Germany Stars in Trump’s Latest Cautionary Tale
Besieged at home by critics of his policy of separating undocumented children and parents who cross into the U.S. from Mexico, Donald Trump is seeking to deflect attention onto Europe.
In fact, official figures show crime in Germany fell last year to its lowest since at least 2003. Trump doubled down on his argument at a White House event, saying the U.S. “will not be a migrant camp” and “You look at what’s happening in Europe.”
The White House’s policy is provoking growing concern – and election-year jitters – among fellow Republicans. Lawmakers in both chambers of Congress are crafting legislation to stop the separation of migrant families and the issue’s already reverberating through midterm campaigns.
“Let me be clear,” Florida Governor Rick Scott, who’s running to defeat Democratic incumbent Senator Bill Nelson in November, said in a statement. “I do not favor separating families.”
Trade spat escalates | President Xi Jinping’s administration vowed to retaliate “forcefully” after Trump threatened tariffs on another $200 billion in Chinese imports, with the commerce ministry calling it “extreme pressure and blackmail.” Stocks across Asia fell on concern the dispute between the world’s two largest economies is deepening. Economists warned of widespread collateral damage if the threats are implemented.
Brexit bites | The European Union is flashing code red on the very real chance the U.K. will crash out of the bloc without a deal, Ian Wishart exclusively reports. Belgium is already getting ready by adding drones, dogs and officers to its border force. In London, Prime Minister Theresa May is caught in more Brexit infighting and faces another critical vote with pro-EU Conservative rebels demanding Parliament gets to stop “no-deal” from happening.
Ringing the alarm | Former U.S. Treasury Secretary Lawrence Summers told the ECB Forum in Portugal yesterday that developed countries are badly equipped for another recession, both economically and politically, and central banks should be wary of raising interest rates just to stop inflation running slightly hot. The remarks come as the world’s most powerful monetary policy makers start scaling back the extraordinary levels of support they’ve lent their economies since the financial crisis a decade ago.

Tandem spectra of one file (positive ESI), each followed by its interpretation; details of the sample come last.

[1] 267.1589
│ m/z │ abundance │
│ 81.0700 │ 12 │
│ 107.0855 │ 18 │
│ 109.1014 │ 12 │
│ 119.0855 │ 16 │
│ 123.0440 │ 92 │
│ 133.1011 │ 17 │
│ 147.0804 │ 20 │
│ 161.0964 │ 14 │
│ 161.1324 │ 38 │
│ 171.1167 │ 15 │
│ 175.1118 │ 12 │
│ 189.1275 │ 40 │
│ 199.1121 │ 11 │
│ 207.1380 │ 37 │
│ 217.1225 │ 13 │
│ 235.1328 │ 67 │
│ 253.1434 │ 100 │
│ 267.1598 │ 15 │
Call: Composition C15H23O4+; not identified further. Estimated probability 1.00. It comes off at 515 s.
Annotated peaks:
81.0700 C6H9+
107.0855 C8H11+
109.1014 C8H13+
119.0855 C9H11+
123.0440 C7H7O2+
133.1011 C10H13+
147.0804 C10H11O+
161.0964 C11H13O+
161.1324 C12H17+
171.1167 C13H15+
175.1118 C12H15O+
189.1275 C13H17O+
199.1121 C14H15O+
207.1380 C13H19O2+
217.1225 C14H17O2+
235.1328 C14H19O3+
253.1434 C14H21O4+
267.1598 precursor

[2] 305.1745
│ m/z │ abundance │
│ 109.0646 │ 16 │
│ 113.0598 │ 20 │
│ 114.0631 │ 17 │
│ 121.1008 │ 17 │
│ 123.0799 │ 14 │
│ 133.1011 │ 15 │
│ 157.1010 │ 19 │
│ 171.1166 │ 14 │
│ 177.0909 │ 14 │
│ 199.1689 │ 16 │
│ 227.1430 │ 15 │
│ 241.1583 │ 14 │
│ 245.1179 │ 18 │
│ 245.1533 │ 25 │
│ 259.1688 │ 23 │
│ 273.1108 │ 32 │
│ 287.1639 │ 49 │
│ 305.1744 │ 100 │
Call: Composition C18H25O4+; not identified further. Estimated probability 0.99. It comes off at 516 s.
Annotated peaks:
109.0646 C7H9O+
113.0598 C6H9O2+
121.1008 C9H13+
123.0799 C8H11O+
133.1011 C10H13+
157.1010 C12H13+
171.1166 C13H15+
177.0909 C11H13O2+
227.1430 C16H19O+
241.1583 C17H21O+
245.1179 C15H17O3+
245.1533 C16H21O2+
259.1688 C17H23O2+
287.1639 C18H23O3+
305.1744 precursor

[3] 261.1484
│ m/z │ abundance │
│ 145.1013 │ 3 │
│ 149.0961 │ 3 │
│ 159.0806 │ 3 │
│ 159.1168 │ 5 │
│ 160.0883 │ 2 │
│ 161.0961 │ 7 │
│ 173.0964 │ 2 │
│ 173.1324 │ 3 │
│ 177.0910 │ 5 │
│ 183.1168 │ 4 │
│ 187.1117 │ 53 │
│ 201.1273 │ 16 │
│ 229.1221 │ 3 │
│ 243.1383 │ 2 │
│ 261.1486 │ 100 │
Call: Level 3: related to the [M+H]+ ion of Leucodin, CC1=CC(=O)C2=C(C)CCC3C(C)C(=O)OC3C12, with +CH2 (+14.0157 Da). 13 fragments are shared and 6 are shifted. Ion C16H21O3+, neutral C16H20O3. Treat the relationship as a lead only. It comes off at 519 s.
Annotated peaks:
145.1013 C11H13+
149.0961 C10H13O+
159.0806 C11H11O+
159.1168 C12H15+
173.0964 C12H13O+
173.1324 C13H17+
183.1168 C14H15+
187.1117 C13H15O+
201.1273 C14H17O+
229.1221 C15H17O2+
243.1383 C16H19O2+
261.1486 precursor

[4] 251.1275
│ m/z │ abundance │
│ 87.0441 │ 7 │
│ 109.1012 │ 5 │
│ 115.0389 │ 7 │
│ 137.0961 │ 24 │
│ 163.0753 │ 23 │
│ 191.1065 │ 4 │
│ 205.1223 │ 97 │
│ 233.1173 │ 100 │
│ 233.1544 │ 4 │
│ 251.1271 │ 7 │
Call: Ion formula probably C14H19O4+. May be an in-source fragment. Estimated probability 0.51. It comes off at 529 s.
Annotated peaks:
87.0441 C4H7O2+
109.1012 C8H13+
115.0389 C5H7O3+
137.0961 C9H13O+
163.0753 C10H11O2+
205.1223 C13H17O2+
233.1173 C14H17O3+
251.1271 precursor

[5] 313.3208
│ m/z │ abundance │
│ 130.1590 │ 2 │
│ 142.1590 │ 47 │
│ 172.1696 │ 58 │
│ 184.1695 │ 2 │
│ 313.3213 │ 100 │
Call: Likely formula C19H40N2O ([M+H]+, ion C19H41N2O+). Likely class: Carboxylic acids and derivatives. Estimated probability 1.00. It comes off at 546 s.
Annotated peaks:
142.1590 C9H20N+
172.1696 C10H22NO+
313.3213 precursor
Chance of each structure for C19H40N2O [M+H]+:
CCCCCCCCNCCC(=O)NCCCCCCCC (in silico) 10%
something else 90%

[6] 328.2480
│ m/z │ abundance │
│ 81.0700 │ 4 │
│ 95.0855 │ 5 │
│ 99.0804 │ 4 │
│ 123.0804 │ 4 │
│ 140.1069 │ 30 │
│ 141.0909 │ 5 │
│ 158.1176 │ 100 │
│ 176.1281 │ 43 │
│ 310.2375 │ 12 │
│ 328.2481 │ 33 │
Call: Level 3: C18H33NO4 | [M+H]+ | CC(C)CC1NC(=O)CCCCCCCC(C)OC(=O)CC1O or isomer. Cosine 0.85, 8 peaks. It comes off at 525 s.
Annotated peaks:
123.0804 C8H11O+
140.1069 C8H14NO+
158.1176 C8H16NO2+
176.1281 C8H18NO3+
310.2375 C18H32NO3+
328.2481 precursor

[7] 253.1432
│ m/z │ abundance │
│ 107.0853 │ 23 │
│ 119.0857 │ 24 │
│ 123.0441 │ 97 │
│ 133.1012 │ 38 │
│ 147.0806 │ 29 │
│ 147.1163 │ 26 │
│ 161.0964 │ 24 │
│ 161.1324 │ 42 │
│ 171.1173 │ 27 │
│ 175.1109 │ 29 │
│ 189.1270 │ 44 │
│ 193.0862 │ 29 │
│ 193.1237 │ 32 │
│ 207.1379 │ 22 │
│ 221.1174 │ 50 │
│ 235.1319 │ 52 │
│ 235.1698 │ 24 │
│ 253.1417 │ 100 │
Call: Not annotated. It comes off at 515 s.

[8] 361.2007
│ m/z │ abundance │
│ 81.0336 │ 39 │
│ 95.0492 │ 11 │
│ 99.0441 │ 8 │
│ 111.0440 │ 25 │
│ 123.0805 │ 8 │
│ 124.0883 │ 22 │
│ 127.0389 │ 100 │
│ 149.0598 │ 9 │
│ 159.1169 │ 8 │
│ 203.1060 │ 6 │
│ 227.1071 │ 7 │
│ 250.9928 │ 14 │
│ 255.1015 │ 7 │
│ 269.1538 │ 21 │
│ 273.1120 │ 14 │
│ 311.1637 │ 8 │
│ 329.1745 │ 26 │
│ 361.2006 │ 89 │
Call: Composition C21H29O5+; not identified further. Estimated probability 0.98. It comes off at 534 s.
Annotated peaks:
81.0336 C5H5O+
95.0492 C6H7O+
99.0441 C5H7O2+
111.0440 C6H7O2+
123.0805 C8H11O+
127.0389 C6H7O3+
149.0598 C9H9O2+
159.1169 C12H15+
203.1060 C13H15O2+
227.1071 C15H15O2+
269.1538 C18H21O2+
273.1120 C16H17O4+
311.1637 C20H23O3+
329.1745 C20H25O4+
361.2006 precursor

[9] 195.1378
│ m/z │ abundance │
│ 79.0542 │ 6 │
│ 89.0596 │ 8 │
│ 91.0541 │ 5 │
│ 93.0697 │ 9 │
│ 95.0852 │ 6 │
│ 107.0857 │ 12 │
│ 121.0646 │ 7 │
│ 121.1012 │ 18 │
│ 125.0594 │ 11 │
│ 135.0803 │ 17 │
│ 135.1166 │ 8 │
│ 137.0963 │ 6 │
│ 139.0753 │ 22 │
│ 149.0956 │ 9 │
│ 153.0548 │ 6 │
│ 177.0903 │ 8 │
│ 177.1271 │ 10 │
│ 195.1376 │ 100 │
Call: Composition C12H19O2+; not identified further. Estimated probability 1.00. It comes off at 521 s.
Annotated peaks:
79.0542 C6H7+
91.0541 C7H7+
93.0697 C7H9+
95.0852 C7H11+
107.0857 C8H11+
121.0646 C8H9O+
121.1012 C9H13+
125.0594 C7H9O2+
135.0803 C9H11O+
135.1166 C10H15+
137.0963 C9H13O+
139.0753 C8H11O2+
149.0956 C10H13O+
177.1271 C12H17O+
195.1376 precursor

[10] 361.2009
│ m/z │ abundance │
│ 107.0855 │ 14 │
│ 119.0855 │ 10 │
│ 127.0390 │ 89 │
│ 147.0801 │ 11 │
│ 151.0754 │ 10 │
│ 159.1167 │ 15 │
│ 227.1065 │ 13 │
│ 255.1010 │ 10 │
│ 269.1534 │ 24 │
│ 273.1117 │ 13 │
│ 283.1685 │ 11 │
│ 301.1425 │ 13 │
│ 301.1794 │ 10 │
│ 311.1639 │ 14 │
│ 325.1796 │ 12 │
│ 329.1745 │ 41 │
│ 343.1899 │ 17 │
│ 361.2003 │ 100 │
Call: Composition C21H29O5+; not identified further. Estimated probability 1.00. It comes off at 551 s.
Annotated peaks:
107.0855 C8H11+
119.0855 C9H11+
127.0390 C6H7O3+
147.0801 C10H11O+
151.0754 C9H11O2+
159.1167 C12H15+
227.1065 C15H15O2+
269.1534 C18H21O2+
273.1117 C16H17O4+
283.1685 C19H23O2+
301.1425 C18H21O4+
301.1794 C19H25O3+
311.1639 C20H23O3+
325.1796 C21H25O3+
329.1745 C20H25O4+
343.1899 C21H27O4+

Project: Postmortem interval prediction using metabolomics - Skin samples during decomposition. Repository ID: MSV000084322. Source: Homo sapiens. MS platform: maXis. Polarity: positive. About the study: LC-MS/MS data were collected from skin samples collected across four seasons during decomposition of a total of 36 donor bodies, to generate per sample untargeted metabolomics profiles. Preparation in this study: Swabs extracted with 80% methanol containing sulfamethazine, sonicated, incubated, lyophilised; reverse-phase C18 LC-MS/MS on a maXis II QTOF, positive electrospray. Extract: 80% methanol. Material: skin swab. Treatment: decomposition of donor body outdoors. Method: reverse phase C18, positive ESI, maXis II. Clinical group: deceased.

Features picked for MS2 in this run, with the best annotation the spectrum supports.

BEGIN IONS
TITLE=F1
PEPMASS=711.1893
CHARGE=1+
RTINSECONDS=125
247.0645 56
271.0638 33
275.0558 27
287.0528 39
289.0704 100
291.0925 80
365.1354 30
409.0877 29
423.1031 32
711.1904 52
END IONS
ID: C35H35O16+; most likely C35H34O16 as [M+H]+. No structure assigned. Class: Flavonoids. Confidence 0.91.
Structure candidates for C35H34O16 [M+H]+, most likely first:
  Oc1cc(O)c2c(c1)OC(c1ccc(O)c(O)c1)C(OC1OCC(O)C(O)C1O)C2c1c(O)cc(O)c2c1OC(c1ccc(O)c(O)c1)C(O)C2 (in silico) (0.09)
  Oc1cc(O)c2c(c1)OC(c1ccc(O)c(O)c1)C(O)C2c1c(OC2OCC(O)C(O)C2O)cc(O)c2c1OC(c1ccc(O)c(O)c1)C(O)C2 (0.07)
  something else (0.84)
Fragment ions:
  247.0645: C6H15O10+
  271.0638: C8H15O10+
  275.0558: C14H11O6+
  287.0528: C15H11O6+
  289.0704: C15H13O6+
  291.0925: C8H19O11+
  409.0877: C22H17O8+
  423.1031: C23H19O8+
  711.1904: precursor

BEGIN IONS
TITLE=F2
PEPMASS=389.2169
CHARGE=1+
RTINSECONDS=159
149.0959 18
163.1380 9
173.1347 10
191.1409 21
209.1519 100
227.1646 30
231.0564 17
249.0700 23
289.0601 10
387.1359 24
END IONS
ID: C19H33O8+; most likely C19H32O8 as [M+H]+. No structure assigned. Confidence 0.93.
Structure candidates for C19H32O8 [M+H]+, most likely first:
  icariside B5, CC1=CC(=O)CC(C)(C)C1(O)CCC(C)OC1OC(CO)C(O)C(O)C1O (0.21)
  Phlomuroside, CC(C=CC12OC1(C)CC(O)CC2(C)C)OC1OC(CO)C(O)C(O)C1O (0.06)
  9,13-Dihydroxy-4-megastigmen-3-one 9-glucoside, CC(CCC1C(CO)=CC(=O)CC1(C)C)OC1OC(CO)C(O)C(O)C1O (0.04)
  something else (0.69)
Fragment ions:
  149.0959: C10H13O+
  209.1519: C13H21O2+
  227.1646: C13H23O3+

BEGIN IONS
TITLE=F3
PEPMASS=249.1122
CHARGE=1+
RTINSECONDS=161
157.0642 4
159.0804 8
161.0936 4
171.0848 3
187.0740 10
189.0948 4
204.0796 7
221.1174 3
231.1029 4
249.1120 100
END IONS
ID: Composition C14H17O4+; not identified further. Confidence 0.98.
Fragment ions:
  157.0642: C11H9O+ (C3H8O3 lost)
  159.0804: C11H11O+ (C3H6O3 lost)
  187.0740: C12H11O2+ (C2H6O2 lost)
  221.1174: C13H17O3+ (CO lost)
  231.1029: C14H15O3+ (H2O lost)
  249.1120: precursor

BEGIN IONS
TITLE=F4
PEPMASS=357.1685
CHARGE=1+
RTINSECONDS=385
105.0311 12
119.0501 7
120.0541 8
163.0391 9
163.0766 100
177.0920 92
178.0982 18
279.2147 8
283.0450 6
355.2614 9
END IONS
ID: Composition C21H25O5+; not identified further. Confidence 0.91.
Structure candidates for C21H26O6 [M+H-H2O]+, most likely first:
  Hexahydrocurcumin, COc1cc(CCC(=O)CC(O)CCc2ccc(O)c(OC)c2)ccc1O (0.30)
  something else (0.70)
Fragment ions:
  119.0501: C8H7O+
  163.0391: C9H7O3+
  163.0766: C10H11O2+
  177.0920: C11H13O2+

Anti-China protests | It may boast one of the world’s fastest-growing economies, but an outbreak of unrest across Vietnam reveals bubbling discontent beneath the veneer of positive news. As John Boudreau reports, citizens are rallying against proposed special economic zones they fear will lead to Chinese encroachment, as well as tough cybersecurity legislation, despite the government's best efforts to quash dissent.
The art of timing | Spain’s new prime minister, Pedro Sanchez, came to power this month with a lightning attack that capitalized on a shocking corruption verdict against his political rivals. His minority government has less than a quarter of the lawmakers in parliament, but as Rodrigo Orihuela and Thomas Gualtieri report, the economy is booming again and Sanchez is set to benefit. He’s already retreating from a pledge to call early elections.
What to Watch
- Kim Jong Un was expected to visit China today, on the same day the Pentagon officially suspended a key military exercise with South Korea, underscoring the North Korean leader’s success in rolling back the U.S.-led pressure campaign.
And finally… Israel has charged a former cabinet minister with spying for Iran. Gonen Segev, energy and infrastructure minister in the 1990s, first contacted Iranian embassy officials while living in Nigeria in 2012, and passed on information about energy industry and security sites as well as political and defense officials, the Shin Bet security service alleges. He was once jailed for trying to smuggle 32,000 Ecstasy tablets into Israel and has a conviction for credit card fraud, local media reported.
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